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In R, given a vector

casp6 <- c(0.9478638, 0.7477657, 0.9742675, 0.9008372, 0.4873001, 0.5097587, 0.6476510, 0.4552577, 0.5578296, 0.5728478, 0.1927945, 0.2624068, 0.2732615)

and a factor:

trans.factor <- factor (rep (c("t0", "t12", "t24", "t72"), c(4,3,3,3)))

I want to create a plot where the data points are grouped as defined by the factor. So the categories should be on the x-axis, values in the same category should have the same x coordinate.

Simply doing plot(trans.factor, casp6) does almost what I want, it produces a boxplot, but I want to see the individual data points.

share|improve this question
Are you tied to plot ? I know this is possible using ggplot2. – PaulHurleyuk Apr 2 '10 at 18:05
Not at all. In which package is ggplot2? – amarillion Apr 2 '10 at 18:17
As Jonathan has answered, ggplot2 will let you do this, plus let you jitter the points so no two points overlap each other if they have the same y value. Check out Hadley's website – PaulHurleyuk Apr 2 '10 at 19:06
Thanks for the link, that's really useful. – amarillion Apr 2 '10 at 19:21
up vote 12 down vote accepted
qplot(trans.factor, casp6)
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Short and sweet, thanks :) – amarillion Apr 2 '10 at 18:32

You can do it with ggplot2, using facets. When I read "I want to create a plot where the data points are grouped as defined by the factor", the first thing that came to my mind was facets.

But in this particular case, faster alternative should be:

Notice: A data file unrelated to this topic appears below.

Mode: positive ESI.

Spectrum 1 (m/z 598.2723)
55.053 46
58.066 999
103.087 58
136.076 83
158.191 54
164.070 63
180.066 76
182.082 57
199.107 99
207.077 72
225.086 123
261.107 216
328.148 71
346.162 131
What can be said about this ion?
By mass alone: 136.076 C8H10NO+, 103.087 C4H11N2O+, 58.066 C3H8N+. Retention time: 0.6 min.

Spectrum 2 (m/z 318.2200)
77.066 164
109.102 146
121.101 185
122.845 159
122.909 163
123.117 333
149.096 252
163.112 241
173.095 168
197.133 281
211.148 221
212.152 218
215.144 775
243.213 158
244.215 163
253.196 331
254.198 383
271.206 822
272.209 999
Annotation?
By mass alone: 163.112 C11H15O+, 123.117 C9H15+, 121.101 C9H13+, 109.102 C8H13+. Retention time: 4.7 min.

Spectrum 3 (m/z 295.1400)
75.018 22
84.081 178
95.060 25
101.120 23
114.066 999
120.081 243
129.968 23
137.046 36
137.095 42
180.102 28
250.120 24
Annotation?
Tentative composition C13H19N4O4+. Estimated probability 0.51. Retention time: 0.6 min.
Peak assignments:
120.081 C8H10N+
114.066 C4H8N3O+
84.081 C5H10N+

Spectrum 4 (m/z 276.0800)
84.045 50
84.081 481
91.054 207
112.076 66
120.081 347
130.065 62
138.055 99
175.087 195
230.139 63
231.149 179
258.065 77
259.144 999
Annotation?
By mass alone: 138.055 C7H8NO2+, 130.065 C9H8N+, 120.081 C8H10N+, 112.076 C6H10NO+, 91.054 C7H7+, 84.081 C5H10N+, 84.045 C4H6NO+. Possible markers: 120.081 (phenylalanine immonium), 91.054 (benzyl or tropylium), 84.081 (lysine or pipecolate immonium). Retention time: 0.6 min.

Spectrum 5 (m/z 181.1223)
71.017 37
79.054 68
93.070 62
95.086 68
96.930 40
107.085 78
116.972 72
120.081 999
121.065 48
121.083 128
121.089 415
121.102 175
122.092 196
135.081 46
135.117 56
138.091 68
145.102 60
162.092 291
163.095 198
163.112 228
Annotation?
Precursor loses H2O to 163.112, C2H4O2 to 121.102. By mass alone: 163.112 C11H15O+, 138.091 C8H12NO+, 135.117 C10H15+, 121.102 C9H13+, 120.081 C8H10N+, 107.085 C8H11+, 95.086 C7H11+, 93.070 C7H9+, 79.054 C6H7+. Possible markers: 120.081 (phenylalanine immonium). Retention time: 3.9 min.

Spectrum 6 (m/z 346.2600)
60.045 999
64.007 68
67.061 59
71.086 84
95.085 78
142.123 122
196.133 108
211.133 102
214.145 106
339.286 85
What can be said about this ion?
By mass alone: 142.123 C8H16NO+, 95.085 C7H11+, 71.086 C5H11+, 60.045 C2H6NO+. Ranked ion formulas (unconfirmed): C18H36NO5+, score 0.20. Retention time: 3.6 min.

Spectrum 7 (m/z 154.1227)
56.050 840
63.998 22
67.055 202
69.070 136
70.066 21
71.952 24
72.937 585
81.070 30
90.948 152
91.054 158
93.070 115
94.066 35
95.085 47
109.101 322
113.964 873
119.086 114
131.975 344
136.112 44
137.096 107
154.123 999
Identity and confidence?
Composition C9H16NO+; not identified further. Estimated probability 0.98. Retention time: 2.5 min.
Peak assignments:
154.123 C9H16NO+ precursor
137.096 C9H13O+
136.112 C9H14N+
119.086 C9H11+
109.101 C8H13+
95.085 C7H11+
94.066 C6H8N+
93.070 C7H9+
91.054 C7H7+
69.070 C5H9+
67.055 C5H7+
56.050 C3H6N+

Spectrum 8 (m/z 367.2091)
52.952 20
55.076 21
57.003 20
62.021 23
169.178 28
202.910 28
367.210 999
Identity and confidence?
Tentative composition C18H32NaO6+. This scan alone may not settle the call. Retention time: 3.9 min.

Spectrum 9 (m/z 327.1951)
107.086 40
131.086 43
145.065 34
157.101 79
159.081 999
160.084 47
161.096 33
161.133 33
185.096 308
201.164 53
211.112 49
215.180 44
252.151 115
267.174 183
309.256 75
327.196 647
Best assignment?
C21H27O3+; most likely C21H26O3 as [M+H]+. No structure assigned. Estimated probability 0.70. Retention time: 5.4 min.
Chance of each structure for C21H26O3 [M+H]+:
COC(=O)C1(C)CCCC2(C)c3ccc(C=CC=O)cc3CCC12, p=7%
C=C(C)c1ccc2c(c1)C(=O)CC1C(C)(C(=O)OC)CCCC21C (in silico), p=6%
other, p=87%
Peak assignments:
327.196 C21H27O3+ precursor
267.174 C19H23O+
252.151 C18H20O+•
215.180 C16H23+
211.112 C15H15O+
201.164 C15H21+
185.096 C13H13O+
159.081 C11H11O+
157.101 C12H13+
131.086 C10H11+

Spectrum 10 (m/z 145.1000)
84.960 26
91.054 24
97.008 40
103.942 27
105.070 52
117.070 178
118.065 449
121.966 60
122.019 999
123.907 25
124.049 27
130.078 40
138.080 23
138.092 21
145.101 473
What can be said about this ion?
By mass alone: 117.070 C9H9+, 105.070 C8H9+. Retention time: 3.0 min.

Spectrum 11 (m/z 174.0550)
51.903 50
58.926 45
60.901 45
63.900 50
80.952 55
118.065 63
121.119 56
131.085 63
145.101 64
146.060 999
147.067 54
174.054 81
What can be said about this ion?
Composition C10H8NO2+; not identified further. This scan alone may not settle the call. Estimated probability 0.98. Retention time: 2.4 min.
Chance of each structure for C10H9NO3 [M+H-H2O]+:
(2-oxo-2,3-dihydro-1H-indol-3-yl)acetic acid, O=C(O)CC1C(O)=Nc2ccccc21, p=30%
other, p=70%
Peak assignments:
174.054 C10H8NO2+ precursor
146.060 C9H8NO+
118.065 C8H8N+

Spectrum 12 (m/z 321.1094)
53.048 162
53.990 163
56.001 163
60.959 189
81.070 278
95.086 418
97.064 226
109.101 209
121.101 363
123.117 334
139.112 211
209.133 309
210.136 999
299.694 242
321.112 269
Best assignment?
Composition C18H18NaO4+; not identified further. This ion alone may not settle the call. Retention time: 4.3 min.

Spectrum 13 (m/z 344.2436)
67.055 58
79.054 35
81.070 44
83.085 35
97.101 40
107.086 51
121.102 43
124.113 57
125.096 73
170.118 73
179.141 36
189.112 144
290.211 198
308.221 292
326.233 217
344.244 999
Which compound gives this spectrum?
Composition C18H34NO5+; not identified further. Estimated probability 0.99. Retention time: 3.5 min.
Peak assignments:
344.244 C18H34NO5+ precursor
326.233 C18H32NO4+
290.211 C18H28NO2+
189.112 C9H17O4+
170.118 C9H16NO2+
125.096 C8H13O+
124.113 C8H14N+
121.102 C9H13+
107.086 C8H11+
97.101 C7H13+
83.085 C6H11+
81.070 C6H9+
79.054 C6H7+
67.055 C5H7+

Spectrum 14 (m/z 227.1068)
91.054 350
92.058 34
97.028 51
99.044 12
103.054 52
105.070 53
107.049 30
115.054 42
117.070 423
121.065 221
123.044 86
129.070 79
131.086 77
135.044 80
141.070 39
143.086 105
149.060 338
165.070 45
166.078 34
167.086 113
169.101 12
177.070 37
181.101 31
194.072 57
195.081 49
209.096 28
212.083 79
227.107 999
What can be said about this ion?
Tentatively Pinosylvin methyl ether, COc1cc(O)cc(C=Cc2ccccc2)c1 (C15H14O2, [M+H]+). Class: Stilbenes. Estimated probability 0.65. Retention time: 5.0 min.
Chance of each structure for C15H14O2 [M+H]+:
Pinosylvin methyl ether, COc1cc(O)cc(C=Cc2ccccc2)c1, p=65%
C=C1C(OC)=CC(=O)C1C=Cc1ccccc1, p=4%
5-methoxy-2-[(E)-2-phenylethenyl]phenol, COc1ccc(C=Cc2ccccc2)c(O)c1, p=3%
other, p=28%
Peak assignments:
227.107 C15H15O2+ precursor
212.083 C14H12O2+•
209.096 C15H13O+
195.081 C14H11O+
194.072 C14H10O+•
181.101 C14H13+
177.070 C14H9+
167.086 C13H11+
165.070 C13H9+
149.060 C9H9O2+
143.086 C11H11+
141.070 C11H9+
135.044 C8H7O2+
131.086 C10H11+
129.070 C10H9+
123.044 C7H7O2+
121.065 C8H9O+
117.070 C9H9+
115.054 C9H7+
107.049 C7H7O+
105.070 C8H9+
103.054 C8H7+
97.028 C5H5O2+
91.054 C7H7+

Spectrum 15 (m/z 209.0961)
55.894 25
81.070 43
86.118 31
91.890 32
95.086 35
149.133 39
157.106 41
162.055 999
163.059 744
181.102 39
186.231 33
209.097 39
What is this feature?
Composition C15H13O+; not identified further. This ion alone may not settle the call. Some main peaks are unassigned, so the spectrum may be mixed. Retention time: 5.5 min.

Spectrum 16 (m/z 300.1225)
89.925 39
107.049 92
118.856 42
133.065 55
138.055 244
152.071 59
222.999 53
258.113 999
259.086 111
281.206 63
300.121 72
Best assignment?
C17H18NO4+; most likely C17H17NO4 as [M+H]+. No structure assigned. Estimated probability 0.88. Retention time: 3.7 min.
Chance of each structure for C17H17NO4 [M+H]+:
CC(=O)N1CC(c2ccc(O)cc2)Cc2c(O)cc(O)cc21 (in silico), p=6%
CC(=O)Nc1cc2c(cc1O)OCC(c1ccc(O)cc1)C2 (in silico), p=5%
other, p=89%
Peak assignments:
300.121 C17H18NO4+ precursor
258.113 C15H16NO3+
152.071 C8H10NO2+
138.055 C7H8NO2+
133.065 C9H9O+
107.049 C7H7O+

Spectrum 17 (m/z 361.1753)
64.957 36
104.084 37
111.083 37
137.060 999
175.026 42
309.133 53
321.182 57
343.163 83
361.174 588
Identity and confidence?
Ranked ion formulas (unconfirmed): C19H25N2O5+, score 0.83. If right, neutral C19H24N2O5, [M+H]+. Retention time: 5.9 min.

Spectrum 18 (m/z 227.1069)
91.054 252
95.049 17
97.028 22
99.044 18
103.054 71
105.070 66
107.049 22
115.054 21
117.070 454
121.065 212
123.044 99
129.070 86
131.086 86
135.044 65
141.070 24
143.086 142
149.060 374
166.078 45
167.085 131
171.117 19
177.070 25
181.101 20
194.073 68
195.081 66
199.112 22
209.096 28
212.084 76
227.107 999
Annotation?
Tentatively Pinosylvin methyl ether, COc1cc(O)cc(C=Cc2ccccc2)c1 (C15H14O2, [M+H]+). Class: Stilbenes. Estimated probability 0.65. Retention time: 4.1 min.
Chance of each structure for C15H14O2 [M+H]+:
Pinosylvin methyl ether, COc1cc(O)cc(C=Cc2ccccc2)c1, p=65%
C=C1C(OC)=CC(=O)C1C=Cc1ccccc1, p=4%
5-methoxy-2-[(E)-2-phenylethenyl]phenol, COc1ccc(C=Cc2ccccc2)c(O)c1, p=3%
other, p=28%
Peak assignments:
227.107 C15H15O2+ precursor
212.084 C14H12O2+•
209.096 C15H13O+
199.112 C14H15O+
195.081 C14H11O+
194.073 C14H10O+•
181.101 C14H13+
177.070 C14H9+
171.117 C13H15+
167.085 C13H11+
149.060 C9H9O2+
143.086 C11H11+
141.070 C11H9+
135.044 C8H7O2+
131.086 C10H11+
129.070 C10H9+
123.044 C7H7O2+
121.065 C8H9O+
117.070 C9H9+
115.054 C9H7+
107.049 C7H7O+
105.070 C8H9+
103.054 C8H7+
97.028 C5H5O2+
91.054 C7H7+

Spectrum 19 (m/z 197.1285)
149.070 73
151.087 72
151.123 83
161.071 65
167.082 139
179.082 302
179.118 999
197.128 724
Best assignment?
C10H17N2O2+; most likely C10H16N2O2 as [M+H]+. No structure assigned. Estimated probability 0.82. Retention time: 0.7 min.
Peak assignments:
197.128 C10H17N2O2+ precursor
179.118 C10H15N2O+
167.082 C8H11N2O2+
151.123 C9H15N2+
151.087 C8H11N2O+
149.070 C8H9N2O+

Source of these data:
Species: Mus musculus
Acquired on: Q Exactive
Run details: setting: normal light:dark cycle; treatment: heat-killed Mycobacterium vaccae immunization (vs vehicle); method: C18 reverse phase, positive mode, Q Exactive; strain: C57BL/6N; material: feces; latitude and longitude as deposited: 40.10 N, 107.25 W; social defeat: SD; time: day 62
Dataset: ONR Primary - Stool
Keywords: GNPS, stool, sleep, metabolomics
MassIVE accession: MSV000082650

plot(as.numeric(trans.factor), casp6)

And you can play with plot options afterwards (type, fg, bg...), but I recommend sticking with ggplot2, since it has much cleaner code, great functionality, you can avoid overplotting... etc. etc.

Learn how to deal with factors. You got barplot when evaluating plot(trans.factor, casp6) 'cause trans.factor was class of factor (ironically, you even named it in such manor)... and trans.factor, as such, was declared before a continuous (numeric) variable within plot() function... hence plot() "feels" the need to subset data and draw boxplot based on each part (if you declare continuous variable first, you'll get an ordinary graph, right?). ggplot2, on the other hand, interprets factor in a different way... as "an ordinary", numeric variable (this stands for syntax provided by Jonathan Chang, you must specify geom when doing something more complex in ggplot2).

But, let's presuppose that you have one continuous variable and a factor, and you want to apply histogram on each part of continuous variable, defined by factor levels. This is where the things become complicated with base graph capabilities.

# create dummy data
> set.seed(23)
> x <- rnorm(200, 23, 2.3)
> g <- factor(round(runif(200, 1, 4)))

By using base graphs (package:graphics):

par(mfrow = c(1, 4))
tapply(x, g, hist)

ggplot2 way:

qplot(x, facets = . ~ g)

Try to do this with graphics in one line of code (semicolons and custom functions are considered cheating!):

qplot(x, log(x), facets = . ~ g)

Let's hope that I haven't bored you to death, but helped you!

Kind regards,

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You may be able to get close to what you want using lattice graphics by doing:

xyplot(casp6 ~ trans.factor, 
       scales = list(x = list(at = 1:4, labels = levels(trans.factor))))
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I find the following solution:


simple and direct.

(Refer eg to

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I think there's a better solution (I wrote it for a workshop a few days ago), but it slipped my mind. Here's an ugly substitute with base graphics. Feel free to annotate the x axis ad libitum. Personally, I like Greg's solution.

plot(0, 0, xlim = c(1, 4), ylim = range(casp6), type = "n")
points(casp6 ~ trans.factor)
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